Ela Veezha Poonchira Movie Review: Thought-provoking, dread-inducing chiller

Ela Veezha Poonchira reminds us that the actor in Soubin Shahir hasn't gone anywhere
Still from Ela Veezha Poonchira
Still from Ela Veezha Poonchira

There are scenes in Ela Veezha Poonchira (EVP) where the barometer of dread reads a number so high that I was unsure about handling it. It's impressive how Shahi Kabir achieves so much with so little in his directorial debut. Working with a script penned by fellow policemen Nidhish G and Shaji Maraad, Shahi brings to EVP the same degree of impressive minimalism that characterised his own screenplays, Joseph and NayattuEVP curiously feels like the third part of a trilogy that comprises the abovementioned films, despite Shahi not being involved with the script. Also impressive is how the film feels oppressively heavy despite revolving around only a few characters.

Given that the opening scene of EVP presents a chilling discovery, I find it best not to mention it or any of the other crucial revelatory portions in the film. Some of these are chilling because of the matter-of-factly manner in which they show up, meaning no anxiety-inducing score to inform us that we are about to see something horrifying. Imagine the opposite of the head-in-the-box ending of Se7en. I like it when filmmakers don't rely on any particular gimmick, sound effects, or jump scares to register the intended effect. Sometimes it's better to show it in the simplest way possible. But there are also scenes where Anil Johnson's tension-heavy score works wonders, especially in one of the final scenes where a character plunges into an overwhelmingly nasty predicament. EVP is one of those films which is sensible about where a loud score is necessary and where it isn't.

Film: Ela Veezha Poonchira
Director: Shahi Kabir
Cast: Soubin Shahir, Sudhi Koppa
Rating: 4/5

It would be wise then to describe the atmosphere and what actors such as Soubin Shahir and Sudhi Koppa bring to the table. EVP shares one amusing commonality with Lijo Jose Pellissery's last film Churuli in that both films are set in a remote setting far and above the rest of the world. In fact, after the spoilerish prologue, EVP introduces its protagonist Madhu (Soubin Shahir) the same way Churuli introduced its two main characters -- on a bus en route to alien territory, in this case, an actual location whose name holds a mythical significance. When one character mentions how the place got the name 'Ela Veezha Poonchira', it's a detail whose relevance becomes apparent to us much later.

In fact, the film introduces numerous details, including subtle nuances, in its early portions, which might seem insignificant upon initial glance but begin to make much sense when all is said and done, and the final revelations hit us in the gut like a sledgehammer or an axe (pun intended). By the time information about a gruesome (possible) murder is dropped midway through the film, the guessing game has already begun when Madhu comes across a few people and a potential murder weapon. But since we already know of Shahi Kabir's merits as a storyteller and how he operates, it becomes soon evident that he would have a few tricks up his sleeve. Without giving anything away, one could say EVP has a few themes in common with Joseph and an integral supporting actor in common with Nayattu.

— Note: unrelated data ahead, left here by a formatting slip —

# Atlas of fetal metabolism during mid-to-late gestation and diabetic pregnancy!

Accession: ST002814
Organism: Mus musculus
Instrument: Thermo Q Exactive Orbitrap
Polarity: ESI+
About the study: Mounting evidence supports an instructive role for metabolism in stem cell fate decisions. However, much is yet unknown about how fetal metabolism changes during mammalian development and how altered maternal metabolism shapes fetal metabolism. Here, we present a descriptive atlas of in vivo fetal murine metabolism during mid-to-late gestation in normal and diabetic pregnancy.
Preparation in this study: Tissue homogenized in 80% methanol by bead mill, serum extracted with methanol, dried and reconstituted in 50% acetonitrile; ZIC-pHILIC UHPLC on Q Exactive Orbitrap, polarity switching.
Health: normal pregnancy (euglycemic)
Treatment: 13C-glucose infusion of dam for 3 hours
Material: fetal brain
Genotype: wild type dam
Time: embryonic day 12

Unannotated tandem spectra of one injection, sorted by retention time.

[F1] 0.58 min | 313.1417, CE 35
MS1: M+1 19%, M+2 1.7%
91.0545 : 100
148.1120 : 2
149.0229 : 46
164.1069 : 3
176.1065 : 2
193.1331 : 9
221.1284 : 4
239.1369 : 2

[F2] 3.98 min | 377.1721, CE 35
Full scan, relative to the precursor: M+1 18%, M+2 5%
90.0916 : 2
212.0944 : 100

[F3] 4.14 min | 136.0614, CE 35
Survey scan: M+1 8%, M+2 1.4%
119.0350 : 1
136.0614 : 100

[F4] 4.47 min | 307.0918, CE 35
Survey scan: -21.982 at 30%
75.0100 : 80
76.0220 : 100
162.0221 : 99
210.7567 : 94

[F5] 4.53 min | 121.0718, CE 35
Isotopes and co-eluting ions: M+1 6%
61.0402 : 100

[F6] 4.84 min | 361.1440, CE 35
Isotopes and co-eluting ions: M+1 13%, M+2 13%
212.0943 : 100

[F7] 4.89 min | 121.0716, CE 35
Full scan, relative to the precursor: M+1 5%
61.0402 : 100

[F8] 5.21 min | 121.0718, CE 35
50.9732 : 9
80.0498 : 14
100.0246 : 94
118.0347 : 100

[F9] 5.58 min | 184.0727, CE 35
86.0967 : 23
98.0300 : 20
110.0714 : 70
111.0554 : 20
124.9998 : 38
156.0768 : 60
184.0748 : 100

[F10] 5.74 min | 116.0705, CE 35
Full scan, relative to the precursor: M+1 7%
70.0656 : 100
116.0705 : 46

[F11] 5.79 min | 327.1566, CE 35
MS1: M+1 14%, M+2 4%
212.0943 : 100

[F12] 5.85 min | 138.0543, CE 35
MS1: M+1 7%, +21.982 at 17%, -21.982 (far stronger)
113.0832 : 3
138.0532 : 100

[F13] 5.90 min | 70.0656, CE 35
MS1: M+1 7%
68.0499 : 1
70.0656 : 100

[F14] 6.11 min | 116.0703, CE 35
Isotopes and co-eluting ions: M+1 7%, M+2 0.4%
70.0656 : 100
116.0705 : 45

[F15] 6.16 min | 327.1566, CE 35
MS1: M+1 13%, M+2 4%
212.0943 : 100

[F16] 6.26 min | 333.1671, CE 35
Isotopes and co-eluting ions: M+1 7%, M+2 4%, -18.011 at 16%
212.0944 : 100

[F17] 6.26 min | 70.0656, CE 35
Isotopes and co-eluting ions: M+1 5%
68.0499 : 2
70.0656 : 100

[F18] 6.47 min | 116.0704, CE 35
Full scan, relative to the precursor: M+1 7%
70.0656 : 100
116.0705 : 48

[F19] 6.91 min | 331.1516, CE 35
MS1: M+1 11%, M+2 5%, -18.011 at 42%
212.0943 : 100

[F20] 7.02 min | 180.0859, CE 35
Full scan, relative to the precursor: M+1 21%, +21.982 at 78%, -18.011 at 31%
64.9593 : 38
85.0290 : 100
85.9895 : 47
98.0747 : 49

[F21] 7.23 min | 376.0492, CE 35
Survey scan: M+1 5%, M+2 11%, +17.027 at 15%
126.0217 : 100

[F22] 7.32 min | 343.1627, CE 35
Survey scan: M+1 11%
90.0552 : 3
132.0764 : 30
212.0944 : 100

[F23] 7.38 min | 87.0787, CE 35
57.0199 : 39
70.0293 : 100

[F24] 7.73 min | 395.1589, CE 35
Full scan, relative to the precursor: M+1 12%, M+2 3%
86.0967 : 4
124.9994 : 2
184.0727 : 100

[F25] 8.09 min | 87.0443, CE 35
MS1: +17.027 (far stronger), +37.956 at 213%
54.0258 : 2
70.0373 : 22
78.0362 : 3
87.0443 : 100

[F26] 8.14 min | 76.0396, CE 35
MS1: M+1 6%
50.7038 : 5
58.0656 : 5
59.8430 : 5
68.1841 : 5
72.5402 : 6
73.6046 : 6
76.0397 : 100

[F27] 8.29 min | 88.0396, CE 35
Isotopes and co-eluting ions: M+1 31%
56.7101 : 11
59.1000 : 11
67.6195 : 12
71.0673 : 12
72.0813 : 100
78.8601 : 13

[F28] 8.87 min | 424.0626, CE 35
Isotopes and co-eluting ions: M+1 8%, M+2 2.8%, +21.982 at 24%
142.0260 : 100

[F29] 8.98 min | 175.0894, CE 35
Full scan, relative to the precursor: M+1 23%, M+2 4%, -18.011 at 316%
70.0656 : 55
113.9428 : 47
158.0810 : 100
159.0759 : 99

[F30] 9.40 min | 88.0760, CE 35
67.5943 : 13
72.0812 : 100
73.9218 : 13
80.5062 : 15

Shahi, his writers, cinematographer Manesh Madhavan, and sound designer Ajayan Adat take sufficient time to establish the place. A vast share of the pre-interval portions exist for a sole purpose: to give us a sense of how terrifying the weather in this place is, how the characters react and adapt to their new surroundings, subtle hints of their quirks and personalities, background, and so on. It effectively conveys the alienation and mounting dread that living in such a location would engender. One recurring theme is the aversion to non-vegetarian food and how it manifests in different ways throughout a film about the pursuit of a murderer who has scattered a woman's body parts in multiple spots in Ela Veezha Poonchira.

As for the actors, what I liked most in EVP is we get to see the restrained version of Soubin we loved seeing a few years back, even when his character is going through a lot. EVP reminds us that the actor in him hasn't gone anywhere. And Sudhi Koppa keeps surprising us in every new film.

You might ask if the film has no place for humour. It does, in two notable scenes, where I laughed out loud. I was also impressed by how one of these moments, in which a character's personal life gets a mention in passing, becomes significant to the film's closing moments. 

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